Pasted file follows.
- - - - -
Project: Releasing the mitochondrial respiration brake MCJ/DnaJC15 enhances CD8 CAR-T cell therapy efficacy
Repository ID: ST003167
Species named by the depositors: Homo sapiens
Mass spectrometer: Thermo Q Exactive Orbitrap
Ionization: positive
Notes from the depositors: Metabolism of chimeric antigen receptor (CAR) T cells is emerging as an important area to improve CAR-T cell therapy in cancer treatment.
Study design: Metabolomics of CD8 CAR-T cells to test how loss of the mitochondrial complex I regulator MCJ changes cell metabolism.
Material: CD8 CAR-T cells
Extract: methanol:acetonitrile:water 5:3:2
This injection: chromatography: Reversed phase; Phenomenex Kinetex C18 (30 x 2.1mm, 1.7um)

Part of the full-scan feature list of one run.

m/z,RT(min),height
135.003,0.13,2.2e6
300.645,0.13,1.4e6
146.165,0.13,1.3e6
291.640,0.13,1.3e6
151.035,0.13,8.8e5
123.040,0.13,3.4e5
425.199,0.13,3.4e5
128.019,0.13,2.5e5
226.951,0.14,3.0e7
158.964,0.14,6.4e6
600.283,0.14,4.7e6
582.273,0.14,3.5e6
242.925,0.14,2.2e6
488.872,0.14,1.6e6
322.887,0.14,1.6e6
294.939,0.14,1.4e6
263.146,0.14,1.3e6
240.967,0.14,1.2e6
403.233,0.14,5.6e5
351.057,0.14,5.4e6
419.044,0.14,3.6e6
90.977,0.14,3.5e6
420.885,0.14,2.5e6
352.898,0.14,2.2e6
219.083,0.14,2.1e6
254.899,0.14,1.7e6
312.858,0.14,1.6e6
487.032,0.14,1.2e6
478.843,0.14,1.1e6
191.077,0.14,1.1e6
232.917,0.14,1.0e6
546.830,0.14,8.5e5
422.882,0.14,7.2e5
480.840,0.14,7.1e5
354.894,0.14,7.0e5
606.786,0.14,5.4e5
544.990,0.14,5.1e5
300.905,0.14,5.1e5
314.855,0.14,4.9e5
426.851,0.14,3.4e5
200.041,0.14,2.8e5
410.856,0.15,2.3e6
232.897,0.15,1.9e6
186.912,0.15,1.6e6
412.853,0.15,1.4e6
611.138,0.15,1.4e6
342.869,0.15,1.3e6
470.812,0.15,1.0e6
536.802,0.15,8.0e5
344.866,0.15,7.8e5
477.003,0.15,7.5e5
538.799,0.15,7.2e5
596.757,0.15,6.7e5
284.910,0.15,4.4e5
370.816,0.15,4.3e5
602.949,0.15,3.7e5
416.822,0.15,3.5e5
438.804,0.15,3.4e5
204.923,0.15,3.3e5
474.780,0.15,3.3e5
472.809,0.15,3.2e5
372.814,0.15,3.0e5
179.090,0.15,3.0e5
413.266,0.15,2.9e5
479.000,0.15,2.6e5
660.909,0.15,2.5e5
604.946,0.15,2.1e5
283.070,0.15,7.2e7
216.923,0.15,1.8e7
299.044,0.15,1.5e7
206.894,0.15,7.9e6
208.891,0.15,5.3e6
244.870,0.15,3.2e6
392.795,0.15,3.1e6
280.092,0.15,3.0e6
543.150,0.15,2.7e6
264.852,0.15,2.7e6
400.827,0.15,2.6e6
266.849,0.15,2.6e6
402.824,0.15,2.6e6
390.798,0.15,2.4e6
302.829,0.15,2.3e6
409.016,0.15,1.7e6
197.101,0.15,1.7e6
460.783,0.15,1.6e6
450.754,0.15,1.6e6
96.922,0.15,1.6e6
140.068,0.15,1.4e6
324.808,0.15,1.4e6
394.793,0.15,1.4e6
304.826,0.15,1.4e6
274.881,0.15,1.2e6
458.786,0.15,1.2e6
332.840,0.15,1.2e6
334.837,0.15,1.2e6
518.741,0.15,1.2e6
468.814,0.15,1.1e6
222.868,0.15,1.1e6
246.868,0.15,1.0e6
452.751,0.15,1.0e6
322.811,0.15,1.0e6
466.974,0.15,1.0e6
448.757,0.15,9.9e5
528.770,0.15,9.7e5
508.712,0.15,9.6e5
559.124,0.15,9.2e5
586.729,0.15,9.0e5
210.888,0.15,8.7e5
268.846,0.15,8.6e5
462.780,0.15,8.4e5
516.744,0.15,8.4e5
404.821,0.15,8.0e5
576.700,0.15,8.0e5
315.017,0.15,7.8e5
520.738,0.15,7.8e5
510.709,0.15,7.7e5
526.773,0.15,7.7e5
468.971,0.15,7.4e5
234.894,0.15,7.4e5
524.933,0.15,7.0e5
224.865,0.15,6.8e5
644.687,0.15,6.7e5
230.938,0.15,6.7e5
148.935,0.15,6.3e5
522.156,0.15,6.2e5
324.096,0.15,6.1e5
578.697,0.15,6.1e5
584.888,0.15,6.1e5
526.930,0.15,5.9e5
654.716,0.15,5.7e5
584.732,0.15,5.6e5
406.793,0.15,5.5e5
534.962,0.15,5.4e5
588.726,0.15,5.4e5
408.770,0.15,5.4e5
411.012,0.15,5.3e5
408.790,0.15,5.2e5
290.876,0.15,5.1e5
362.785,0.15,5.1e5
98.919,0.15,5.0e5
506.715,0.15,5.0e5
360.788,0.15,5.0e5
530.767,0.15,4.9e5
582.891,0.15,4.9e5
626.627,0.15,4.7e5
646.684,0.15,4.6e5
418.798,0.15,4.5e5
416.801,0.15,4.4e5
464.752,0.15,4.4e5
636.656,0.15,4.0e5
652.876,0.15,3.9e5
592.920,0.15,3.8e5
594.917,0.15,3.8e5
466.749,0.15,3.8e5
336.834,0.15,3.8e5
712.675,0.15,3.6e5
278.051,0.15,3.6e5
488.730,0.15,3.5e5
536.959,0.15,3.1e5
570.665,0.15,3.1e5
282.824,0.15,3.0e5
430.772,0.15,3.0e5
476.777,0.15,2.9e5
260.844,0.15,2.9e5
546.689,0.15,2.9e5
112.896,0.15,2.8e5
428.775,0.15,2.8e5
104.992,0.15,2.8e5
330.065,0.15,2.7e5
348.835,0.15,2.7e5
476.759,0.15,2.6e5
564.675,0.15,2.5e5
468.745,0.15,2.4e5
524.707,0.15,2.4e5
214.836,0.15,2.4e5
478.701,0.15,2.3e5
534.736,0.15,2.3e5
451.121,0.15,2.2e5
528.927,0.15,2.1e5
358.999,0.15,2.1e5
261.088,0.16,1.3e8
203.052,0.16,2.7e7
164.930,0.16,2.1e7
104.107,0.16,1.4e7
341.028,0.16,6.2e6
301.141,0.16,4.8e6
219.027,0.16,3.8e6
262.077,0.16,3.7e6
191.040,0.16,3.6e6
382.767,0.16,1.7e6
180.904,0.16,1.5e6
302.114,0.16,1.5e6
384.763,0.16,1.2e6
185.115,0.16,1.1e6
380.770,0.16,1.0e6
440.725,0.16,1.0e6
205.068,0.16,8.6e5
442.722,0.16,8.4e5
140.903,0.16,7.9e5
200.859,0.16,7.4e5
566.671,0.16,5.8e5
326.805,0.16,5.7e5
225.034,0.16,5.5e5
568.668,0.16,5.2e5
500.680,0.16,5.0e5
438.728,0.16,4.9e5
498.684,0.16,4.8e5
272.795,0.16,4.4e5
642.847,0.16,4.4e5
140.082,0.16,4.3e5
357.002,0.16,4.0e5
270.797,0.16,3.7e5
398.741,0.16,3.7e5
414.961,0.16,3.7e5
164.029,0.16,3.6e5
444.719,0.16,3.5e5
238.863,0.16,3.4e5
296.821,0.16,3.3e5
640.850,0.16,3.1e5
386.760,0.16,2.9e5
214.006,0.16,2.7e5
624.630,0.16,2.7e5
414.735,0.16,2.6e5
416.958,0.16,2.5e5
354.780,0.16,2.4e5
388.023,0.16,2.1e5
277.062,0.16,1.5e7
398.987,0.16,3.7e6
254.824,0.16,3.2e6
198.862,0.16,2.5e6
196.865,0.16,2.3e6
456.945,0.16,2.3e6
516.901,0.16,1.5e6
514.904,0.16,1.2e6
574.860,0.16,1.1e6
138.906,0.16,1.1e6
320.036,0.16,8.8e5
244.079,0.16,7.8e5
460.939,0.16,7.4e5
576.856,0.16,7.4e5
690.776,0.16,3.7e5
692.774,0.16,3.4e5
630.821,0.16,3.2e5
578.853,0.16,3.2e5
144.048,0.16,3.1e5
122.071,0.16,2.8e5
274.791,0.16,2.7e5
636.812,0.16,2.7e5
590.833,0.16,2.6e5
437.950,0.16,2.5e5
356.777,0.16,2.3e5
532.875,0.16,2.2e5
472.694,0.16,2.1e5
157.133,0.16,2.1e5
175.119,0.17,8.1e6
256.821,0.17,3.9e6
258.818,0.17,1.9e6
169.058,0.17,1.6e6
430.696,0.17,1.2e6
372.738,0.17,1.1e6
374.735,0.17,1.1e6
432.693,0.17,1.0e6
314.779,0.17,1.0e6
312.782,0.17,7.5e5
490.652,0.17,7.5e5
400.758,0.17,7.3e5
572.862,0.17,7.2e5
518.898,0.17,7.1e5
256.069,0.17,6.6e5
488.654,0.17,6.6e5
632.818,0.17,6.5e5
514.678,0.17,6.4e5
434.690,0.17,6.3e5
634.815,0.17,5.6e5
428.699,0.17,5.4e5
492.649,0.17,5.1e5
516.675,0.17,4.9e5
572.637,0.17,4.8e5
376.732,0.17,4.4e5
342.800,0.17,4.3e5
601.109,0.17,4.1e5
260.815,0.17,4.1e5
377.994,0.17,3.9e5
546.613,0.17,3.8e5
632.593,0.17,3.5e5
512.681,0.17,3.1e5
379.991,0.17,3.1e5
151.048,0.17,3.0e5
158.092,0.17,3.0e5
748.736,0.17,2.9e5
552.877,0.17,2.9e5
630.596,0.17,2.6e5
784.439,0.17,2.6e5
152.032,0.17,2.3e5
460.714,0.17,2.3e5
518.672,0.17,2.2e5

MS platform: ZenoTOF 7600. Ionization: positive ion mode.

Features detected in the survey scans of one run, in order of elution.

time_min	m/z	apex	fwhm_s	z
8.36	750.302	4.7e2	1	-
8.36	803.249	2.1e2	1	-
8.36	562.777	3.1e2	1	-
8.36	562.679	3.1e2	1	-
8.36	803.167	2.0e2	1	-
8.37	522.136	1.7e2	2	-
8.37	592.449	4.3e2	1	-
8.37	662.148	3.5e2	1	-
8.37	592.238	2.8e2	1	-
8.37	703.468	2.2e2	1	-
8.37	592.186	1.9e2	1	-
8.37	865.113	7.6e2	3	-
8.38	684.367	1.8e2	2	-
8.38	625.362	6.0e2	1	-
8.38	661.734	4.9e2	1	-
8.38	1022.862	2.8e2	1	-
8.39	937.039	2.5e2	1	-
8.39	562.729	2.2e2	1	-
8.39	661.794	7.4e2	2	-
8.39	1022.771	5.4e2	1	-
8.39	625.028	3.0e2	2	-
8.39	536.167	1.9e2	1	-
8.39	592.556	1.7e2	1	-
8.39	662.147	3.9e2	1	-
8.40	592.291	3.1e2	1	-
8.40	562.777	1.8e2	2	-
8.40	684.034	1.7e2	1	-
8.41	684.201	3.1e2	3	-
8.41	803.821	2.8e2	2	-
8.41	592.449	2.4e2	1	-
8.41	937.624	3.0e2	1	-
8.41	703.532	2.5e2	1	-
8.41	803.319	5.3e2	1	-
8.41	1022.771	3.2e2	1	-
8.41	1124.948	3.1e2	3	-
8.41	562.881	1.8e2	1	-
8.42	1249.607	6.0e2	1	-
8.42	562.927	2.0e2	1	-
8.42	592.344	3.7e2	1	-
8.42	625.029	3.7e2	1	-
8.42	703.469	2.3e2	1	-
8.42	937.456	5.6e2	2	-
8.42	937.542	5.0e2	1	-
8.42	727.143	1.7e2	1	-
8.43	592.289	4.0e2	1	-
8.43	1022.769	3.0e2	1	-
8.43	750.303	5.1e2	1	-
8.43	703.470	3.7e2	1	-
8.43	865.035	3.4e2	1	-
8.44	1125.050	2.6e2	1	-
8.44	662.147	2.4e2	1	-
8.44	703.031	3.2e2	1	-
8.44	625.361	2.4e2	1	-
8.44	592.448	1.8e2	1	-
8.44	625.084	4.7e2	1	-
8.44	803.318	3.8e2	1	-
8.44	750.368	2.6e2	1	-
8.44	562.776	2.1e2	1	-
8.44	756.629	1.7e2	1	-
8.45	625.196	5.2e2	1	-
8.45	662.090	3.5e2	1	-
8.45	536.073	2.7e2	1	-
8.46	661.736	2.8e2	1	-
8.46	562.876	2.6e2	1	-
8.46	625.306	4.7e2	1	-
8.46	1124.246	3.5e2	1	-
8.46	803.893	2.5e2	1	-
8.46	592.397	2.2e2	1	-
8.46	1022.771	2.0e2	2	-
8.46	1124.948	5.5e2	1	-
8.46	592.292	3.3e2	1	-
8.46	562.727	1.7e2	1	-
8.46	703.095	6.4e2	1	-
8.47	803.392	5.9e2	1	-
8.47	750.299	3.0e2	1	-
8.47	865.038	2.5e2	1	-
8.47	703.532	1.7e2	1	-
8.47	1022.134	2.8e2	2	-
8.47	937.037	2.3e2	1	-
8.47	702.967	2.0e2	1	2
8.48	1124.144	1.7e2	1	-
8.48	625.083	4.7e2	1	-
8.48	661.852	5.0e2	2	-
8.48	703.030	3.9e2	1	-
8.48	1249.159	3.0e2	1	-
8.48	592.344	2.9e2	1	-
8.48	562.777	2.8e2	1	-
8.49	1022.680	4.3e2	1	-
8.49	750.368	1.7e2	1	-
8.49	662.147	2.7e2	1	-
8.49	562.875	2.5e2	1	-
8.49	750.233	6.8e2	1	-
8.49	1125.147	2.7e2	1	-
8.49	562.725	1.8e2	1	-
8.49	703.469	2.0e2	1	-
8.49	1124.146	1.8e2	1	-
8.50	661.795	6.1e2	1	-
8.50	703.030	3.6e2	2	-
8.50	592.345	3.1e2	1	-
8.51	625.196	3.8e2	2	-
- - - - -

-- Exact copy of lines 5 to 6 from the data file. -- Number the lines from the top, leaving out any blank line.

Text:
Ionization: positive
Notes from the depositors: Metabolism of chimeric antigen receptor (CAR) T cells is emerging as an important area to improve CAR-T cell therapy in cancer treatment.